A British investment broker inherits his uncle's chateau and vineyard in Provence, where he spent much of his childhood. He discovers a new laid-back lifestyle as he tries to renovate the estate to be sold.
After years of no contact with his Uncle Henry, London banker and bond trader Max Skinner learns that Henry has died intestate, so Max inherits a château and vineyard in Provence. Max spent part of his childhood there, learning maxims and how to win and lose, and honing his killer instinct (at chess, which serves him well in finance). Max goes to France intent on selling the property. He spends a few days there, getting the property ready to show. Memories, a beautiful woman, and a young American who says she's Henry's illegitimate daughter interrupt his plans. Did Max the boy know things that Max the man has forgotten? Written by
The car that Max Skinner drives is the smart fortwo cabriolet in the pulse trim. The colour is stream green with the black tridion safety cell. See more »
When Max is trying to reach to his cell phone after falling accidentally in the empty swimming pool, the cell phone is spinning as it vibrates during a call (the cell phone's antenna is towards Max), but in the very next shots, the phone is turned 180 degrees counterclockwise (the antenna is not towards Max). See more »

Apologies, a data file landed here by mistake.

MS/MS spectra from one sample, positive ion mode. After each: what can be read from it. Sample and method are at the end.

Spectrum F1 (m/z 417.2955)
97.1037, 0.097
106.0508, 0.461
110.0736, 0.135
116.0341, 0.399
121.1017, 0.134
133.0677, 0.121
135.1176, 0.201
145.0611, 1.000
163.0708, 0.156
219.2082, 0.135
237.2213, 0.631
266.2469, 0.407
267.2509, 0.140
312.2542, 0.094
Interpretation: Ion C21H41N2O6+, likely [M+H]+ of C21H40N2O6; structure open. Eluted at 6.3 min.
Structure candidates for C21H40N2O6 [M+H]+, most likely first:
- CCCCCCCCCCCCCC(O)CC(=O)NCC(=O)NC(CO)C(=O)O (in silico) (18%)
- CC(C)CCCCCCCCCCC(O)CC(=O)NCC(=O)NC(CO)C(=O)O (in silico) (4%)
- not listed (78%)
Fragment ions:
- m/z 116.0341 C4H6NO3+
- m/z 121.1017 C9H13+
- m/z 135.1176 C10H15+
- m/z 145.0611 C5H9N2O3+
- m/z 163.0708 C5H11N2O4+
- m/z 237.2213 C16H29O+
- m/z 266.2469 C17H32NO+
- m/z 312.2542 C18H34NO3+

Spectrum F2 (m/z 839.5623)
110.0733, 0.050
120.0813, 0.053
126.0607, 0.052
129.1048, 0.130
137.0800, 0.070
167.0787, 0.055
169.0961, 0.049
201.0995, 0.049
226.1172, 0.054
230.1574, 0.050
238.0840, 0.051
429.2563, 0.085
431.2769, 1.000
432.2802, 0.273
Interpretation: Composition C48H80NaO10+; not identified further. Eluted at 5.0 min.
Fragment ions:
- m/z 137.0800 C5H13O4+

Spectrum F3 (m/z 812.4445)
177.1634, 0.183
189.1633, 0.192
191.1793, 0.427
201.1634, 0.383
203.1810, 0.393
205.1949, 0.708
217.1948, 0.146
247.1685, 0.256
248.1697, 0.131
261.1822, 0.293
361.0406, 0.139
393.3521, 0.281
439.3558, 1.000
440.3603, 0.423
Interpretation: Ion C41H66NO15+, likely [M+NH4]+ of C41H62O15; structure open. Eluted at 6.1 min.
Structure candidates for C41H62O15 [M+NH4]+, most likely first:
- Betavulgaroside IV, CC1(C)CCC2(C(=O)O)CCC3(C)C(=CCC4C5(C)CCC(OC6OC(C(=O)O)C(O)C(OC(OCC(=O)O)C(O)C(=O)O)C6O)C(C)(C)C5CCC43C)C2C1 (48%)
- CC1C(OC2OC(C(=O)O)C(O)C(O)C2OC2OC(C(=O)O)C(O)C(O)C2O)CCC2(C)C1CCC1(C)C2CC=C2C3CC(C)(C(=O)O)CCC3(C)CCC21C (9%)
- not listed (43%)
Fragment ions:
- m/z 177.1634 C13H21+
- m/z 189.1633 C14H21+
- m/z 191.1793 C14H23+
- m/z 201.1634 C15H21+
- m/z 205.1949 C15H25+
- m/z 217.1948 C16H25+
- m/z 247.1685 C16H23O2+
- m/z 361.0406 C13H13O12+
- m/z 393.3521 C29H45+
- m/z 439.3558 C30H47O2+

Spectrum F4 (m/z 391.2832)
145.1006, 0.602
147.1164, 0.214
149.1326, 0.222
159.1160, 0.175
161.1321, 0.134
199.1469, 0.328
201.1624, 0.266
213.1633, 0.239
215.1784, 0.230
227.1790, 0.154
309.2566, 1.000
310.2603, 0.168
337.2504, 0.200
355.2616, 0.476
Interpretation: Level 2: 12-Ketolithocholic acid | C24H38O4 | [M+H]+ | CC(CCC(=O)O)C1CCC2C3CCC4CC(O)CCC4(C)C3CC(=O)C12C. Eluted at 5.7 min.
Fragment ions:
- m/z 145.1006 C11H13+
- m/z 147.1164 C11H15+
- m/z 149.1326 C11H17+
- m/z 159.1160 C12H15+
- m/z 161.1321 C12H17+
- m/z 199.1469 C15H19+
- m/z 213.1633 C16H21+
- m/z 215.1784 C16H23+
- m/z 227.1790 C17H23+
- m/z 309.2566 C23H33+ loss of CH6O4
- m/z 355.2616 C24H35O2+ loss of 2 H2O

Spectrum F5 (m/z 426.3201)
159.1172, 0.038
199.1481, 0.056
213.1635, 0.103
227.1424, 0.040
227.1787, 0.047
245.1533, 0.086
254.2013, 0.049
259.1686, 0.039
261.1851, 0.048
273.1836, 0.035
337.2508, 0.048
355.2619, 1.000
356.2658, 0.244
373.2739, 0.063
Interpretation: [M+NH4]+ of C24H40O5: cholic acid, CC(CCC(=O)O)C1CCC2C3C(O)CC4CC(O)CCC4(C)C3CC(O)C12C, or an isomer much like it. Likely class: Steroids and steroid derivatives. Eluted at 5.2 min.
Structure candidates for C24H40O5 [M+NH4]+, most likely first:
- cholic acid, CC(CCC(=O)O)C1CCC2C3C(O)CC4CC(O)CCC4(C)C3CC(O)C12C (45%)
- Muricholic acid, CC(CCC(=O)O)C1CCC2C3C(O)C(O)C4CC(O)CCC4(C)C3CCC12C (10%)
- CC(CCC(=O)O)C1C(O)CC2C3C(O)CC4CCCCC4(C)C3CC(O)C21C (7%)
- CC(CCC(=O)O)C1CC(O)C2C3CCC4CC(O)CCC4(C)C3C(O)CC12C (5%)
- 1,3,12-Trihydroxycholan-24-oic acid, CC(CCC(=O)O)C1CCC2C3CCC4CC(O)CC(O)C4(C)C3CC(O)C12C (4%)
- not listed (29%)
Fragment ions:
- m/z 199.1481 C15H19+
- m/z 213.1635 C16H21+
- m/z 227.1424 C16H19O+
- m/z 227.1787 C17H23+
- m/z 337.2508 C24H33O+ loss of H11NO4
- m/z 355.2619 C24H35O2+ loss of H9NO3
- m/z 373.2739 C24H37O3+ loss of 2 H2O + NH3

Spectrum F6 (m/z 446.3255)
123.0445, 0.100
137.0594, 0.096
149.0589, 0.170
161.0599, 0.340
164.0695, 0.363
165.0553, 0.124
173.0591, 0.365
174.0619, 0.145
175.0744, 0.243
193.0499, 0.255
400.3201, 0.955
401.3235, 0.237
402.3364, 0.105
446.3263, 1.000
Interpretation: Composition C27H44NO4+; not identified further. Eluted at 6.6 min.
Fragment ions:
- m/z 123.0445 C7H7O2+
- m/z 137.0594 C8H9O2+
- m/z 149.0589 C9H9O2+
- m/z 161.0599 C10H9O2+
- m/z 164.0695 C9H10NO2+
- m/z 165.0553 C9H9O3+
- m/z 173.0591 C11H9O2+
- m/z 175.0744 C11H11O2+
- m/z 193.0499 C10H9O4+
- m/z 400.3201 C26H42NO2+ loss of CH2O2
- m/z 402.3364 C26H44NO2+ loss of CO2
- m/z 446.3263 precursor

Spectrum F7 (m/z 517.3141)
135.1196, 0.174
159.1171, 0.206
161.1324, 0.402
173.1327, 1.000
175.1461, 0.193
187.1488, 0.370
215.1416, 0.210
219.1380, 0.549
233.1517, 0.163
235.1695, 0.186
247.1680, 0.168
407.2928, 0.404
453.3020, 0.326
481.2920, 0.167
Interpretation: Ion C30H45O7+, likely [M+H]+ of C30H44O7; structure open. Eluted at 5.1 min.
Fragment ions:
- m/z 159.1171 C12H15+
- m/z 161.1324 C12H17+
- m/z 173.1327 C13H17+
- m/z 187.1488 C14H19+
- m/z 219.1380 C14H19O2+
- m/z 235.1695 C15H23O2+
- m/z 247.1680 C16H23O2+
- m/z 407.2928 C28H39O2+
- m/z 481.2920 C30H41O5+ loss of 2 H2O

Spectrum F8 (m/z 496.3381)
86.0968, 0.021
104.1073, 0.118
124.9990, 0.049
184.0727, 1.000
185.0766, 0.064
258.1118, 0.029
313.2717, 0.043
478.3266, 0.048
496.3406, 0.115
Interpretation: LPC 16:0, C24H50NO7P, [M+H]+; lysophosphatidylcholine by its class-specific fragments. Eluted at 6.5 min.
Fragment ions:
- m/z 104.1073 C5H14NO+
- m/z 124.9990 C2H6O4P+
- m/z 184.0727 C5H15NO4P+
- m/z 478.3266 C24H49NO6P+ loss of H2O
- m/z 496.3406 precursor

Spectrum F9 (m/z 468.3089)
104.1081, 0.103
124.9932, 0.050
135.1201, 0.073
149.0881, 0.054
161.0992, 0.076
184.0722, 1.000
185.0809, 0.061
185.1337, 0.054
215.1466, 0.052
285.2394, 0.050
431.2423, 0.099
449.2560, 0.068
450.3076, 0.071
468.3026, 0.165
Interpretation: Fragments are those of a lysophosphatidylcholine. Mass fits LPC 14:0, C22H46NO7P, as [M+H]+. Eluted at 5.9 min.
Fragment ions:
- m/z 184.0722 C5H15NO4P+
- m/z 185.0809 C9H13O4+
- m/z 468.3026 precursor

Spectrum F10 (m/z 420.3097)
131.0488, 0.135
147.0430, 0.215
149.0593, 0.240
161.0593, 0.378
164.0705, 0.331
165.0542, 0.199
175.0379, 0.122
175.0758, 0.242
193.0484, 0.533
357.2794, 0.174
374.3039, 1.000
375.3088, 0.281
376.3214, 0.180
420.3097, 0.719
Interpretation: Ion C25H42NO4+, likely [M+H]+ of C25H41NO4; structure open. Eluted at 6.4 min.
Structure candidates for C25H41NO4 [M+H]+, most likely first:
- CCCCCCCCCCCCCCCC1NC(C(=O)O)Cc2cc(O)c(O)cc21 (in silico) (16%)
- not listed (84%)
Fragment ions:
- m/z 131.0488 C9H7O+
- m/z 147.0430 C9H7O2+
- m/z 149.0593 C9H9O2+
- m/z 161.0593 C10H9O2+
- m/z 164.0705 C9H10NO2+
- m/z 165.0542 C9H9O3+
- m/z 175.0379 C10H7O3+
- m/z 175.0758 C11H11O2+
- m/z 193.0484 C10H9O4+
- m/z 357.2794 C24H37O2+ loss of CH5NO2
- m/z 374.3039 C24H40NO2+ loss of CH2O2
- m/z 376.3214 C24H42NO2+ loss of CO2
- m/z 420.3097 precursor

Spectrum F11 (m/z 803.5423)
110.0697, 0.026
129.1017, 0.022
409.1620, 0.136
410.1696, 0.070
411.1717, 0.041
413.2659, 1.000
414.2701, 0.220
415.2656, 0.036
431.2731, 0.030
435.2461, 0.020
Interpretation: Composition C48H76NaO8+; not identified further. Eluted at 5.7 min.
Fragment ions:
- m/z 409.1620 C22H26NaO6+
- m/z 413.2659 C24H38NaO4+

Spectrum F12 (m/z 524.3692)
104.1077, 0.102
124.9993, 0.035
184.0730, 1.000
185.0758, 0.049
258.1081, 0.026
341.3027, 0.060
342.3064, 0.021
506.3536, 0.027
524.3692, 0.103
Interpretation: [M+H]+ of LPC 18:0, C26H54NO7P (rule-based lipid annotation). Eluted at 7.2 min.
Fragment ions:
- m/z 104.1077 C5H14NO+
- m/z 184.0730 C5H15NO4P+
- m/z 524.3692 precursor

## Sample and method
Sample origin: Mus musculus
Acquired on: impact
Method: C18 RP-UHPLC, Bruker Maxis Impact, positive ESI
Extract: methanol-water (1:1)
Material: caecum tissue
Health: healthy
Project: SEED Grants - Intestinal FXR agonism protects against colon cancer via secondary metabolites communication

I enjoyed this movie, it had class and character with some lovely ladies. Also I enjoyed the London footage with the contrast against France. Crowe, I think did very well and I was surprised at the end because I didn't now it was a Ridley Scott movie. It would now be interesting to read the book to see how closely it is represented. All things seemed to fit, and it was evident in last encounter with Crowe and his French girl from the scene of when he was a boy at the pool. Great romantic portrayal of an English French relationship. The movie also maintained a good level of humour encased with good vocabulary. I had heard this was a good movie and am glad to able to cement that in words.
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